Seattle’s first-in-the-nation $15 minimum wage began to phase in this spring after a federal court rejected the fast food industry’s attempt to block the measure in court. After failing to persuade the city council and a federal trial judge that the city’s new minimum wage was unfair and illegal, this week, fast food chains continued their legal attack with an oral argument before the Ninth Circuit U.S. Court of Appeals in the legal case, International Franchise Ass’n v. Seattle. In their appeal, the fast food chains continue to argue that the Seattle measure unfairly discriminates against franchised chains by treating them like large companies, for which the Seattle $15 phases in more rapidly than it does for smaller businesses.
In this week’s argument, the appellate panel pressed the International Franchise Association’s (IFA’s) attorney to explain how franchises, which follow a different business model and structure from independent small businesses and enjoy advantages like access to support, trade secrets, advertising and less costly supplies, are on an equal footing with a mom and pop restaurant. The City of Seattle argued that the many resources available to franchises give them the ability to pay a higher wage sooner like other big businesses. Case studies similarly confirm that these advantages of franchising make franchised restaurants more profitable than comparable independent restaurants – which economic theory explains is why the fast food chains can command multi-million dollar franchise fees from restaurants that join their networks.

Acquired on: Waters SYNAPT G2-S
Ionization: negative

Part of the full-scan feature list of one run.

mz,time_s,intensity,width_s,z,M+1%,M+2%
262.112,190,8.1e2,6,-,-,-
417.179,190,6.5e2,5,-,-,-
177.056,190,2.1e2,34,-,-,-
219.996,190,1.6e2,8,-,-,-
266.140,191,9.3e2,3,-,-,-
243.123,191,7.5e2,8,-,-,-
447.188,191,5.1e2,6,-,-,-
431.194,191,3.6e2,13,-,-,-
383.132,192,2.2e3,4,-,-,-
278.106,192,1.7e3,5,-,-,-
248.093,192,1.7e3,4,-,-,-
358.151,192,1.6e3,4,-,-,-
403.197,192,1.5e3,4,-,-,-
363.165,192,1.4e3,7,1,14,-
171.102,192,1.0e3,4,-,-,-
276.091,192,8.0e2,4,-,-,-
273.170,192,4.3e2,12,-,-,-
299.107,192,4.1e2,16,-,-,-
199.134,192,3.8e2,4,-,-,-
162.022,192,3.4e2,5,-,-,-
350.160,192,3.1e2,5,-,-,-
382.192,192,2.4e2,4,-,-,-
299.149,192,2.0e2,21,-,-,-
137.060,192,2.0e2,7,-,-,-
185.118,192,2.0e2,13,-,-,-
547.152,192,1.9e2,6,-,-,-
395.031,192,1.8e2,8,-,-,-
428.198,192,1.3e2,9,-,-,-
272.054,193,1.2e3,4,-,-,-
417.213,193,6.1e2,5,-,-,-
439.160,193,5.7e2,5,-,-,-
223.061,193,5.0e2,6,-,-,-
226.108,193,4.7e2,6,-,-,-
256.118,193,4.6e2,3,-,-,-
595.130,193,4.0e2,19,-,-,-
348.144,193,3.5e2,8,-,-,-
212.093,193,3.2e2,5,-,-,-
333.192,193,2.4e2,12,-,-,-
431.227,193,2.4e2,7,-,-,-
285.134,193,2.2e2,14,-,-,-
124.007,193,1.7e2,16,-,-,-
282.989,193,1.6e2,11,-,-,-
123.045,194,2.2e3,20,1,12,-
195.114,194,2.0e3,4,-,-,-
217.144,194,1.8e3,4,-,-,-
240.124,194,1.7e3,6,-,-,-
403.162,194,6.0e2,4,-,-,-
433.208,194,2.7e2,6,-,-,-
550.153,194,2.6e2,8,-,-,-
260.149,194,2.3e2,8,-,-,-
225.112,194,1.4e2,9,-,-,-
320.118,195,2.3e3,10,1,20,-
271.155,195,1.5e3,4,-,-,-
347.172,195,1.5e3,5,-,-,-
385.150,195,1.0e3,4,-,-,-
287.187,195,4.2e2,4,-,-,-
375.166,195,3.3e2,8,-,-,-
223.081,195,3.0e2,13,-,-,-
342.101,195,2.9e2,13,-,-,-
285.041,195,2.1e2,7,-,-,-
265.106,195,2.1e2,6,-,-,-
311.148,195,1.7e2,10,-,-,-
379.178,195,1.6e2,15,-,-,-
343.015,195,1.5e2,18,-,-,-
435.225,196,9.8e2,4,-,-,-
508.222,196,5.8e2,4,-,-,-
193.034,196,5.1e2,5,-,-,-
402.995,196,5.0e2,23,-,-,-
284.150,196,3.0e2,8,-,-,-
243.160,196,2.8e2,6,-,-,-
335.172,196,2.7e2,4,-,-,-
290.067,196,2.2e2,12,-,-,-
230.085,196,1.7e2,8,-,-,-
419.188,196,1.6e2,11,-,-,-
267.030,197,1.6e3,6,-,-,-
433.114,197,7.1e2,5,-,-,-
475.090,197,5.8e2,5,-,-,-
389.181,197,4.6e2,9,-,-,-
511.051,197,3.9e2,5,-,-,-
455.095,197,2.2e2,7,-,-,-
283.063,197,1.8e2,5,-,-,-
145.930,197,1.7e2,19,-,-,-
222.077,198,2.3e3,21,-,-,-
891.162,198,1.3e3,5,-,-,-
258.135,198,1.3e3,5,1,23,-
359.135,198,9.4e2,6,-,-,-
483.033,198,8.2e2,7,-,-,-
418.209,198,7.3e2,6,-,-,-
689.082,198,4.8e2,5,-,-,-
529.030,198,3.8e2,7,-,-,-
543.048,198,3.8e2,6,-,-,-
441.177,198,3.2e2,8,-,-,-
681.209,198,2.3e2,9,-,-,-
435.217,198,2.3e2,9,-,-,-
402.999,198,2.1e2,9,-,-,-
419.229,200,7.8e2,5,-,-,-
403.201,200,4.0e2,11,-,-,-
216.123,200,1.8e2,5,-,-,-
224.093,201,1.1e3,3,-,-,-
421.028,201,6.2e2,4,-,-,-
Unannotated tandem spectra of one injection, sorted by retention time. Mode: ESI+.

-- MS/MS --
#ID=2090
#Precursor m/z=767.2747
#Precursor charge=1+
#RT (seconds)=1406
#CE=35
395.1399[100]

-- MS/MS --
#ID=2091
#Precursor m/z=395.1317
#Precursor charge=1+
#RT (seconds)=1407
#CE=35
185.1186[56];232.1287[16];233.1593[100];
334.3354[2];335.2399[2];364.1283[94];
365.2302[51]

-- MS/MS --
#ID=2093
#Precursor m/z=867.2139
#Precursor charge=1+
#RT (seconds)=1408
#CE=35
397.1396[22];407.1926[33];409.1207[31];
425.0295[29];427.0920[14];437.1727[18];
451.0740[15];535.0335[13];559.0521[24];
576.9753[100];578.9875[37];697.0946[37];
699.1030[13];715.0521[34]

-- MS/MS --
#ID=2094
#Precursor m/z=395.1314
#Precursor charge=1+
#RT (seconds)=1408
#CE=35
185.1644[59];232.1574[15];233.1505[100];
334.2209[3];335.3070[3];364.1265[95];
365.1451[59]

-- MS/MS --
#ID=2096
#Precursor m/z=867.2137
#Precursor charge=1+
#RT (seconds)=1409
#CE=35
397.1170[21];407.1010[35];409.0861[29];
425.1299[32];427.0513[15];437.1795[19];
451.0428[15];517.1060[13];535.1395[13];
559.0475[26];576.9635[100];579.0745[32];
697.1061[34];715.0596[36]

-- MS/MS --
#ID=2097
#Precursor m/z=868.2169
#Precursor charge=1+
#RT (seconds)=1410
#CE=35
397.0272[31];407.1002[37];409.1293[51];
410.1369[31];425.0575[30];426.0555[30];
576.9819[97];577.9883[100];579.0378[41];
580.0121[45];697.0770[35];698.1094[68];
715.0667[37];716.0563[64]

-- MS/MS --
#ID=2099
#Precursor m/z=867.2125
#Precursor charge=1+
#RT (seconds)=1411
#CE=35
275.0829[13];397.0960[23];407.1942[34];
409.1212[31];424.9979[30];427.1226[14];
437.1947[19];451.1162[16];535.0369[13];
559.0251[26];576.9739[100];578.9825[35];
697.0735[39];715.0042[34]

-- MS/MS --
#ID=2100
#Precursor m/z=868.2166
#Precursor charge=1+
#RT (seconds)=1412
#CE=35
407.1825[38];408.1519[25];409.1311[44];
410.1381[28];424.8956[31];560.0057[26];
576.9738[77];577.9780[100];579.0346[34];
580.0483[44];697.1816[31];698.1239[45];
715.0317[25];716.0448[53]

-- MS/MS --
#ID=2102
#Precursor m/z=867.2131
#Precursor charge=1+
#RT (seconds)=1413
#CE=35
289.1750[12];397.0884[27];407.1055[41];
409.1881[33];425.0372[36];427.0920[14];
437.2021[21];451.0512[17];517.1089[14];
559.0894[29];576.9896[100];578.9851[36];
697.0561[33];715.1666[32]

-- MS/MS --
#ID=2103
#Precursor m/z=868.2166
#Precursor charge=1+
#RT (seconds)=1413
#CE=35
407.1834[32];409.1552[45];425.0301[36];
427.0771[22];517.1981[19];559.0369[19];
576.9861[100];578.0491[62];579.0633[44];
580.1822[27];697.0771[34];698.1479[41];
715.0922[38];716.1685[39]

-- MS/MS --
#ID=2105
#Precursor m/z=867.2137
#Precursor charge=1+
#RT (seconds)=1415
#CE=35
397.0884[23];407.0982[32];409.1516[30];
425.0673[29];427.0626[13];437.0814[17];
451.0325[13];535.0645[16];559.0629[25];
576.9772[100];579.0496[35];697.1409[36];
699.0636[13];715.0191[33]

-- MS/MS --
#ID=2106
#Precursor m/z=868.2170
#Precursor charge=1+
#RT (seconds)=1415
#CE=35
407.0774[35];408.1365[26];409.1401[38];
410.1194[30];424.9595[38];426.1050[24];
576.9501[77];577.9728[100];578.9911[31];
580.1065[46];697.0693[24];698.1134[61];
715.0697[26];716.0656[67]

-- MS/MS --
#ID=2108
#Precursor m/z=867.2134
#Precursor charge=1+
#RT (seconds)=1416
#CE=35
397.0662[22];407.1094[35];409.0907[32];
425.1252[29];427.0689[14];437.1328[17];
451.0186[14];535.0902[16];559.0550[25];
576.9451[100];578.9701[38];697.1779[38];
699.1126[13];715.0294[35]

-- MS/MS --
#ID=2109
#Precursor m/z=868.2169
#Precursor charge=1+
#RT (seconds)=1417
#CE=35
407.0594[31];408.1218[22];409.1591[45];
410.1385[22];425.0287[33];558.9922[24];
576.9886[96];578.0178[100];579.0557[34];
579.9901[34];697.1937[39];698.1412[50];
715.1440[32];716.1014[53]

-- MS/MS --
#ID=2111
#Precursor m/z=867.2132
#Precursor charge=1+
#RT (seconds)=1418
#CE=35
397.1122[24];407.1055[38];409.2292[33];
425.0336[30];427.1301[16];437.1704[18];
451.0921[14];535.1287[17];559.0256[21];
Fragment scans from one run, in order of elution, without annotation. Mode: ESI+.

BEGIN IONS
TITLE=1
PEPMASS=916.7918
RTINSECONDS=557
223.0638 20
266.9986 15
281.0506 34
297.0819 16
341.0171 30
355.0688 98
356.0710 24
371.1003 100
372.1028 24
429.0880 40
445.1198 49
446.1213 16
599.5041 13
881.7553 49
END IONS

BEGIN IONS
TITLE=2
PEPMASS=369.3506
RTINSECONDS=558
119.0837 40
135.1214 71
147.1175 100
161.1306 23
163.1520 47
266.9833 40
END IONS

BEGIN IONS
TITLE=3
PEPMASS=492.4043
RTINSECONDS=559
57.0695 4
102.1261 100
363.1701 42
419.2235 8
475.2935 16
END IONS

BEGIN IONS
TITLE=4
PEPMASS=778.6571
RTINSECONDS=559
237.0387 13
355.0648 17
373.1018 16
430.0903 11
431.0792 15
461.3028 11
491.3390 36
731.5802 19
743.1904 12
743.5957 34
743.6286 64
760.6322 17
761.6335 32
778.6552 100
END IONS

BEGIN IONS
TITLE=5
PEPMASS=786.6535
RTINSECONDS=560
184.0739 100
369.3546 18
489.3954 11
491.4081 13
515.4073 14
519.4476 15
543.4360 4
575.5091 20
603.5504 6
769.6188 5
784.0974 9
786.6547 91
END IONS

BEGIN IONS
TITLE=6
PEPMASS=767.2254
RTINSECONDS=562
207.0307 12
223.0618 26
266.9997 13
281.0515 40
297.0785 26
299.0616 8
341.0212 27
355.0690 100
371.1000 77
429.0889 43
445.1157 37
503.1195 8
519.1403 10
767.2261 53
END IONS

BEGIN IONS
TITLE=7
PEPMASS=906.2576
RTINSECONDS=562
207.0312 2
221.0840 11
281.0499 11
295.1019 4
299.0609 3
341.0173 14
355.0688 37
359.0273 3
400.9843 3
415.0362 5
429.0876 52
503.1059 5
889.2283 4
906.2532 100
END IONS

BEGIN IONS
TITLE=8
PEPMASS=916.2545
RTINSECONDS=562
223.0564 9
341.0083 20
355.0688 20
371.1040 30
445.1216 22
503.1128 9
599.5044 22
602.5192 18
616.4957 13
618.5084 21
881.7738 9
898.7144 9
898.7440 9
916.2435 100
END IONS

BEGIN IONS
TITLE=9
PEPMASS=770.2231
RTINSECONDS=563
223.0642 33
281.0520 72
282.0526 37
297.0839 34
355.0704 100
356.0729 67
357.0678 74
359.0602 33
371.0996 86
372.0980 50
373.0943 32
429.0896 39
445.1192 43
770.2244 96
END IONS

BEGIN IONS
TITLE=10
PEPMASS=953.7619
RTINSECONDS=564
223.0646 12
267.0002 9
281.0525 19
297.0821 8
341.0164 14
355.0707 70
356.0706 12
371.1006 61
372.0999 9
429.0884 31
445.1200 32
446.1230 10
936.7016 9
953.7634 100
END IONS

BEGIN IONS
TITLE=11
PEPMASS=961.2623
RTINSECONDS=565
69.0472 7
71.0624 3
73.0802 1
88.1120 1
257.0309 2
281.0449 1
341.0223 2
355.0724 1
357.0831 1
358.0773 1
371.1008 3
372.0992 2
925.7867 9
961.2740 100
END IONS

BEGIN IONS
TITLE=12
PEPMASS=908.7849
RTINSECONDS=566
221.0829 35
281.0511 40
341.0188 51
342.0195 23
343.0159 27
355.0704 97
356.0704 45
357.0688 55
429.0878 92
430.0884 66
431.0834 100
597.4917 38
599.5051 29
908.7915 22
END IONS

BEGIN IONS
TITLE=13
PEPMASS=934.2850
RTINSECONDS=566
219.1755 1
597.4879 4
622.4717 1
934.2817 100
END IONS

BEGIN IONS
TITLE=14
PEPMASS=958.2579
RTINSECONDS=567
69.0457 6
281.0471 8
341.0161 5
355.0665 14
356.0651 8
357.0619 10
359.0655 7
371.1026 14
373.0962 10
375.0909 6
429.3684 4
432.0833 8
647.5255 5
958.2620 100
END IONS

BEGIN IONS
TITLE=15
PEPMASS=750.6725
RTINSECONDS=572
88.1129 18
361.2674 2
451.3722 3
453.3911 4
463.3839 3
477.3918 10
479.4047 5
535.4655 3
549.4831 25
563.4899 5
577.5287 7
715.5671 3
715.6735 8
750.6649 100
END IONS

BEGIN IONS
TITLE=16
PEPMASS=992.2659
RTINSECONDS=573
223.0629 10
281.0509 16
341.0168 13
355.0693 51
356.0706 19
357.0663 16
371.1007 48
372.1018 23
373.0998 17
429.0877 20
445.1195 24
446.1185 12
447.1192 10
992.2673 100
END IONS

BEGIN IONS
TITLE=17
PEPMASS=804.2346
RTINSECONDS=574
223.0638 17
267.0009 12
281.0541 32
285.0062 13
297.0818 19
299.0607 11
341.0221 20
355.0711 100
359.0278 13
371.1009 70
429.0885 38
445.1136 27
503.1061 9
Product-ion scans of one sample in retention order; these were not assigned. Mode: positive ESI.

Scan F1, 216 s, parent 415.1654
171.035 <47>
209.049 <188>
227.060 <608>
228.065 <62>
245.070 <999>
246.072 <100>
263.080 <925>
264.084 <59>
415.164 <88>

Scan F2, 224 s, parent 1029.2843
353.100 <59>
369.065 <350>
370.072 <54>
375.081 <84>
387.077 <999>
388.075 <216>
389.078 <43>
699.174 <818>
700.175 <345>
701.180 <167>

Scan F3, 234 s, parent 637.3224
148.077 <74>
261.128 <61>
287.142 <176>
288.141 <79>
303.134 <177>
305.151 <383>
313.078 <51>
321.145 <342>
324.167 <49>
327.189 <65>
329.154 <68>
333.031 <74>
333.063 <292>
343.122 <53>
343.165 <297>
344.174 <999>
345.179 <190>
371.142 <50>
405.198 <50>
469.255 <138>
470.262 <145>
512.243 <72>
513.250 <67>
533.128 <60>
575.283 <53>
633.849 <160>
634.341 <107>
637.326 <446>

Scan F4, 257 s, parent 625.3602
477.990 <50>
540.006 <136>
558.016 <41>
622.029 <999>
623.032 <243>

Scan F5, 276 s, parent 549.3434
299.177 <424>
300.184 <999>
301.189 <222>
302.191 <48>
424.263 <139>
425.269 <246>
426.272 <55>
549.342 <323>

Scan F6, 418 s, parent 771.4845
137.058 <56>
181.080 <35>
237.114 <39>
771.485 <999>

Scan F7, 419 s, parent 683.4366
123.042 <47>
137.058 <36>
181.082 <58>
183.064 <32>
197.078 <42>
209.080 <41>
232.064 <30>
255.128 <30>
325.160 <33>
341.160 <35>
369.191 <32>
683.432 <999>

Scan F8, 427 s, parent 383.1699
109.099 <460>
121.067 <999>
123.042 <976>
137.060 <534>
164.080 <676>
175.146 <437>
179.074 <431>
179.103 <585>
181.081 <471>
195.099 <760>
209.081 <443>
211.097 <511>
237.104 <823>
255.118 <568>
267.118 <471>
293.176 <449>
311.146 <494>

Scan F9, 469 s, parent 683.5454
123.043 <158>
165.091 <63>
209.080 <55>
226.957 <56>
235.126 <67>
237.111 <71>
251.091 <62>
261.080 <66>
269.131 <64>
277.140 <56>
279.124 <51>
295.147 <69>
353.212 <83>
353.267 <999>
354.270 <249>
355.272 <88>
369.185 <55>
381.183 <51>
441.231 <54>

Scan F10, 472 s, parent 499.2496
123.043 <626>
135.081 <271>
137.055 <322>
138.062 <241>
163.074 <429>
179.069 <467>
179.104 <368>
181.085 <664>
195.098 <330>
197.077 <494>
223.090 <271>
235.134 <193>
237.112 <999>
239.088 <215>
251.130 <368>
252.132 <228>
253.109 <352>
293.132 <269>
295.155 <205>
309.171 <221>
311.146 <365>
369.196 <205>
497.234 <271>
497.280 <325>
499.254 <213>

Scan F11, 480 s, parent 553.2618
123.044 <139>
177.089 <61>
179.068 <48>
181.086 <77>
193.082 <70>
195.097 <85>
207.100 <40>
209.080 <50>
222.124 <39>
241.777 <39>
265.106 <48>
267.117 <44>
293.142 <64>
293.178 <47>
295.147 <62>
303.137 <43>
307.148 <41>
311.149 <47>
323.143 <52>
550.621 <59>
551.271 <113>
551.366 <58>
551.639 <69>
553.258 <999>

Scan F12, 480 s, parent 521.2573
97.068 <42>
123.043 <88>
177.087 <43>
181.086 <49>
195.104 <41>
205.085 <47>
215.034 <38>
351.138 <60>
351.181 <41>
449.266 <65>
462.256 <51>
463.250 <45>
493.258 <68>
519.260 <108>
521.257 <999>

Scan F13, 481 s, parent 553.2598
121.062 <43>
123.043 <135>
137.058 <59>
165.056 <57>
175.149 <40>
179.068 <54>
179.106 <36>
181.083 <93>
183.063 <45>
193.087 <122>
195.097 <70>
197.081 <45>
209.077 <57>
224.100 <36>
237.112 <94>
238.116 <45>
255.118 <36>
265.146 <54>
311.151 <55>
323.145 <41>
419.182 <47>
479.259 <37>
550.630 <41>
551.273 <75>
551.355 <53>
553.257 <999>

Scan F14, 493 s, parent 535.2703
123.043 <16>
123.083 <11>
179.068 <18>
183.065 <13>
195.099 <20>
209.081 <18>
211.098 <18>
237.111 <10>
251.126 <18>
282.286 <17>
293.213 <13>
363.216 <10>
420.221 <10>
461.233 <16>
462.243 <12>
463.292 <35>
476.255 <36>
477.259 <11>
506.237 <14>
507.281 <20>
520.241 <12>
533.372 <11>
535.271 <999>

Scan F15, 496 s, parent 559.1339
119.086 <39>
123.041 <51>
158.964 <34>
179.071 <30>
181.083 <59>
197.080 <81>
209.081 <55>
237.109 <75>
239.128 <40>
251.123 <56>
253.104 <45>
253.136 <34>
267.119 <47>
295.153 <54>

The IFA and the US Chamber of Commerce also argued that requiring franchises to pay more sooner could have negative impacts on their businesses. But as detailed in NELP’s amicus curiae brief, the most rigorous economic research on the impact of higher minimum wages and the real world experiences of businesses in cities that have implemented higher local minimum wages show that they have been manageable for employers and that companies that pay higher wages enjoy benefits such as lower turnover and a more productive workforce. With more than $9 billion profits last year among the largest publicly traded fast food chains, there is plenty of revenue in the industry to pay for significantly higher wages.
The panel has taken the case under advisement and a ruling is expected next year. In the meantime, momentum for the $15 minimum wage continues to grow nationwide.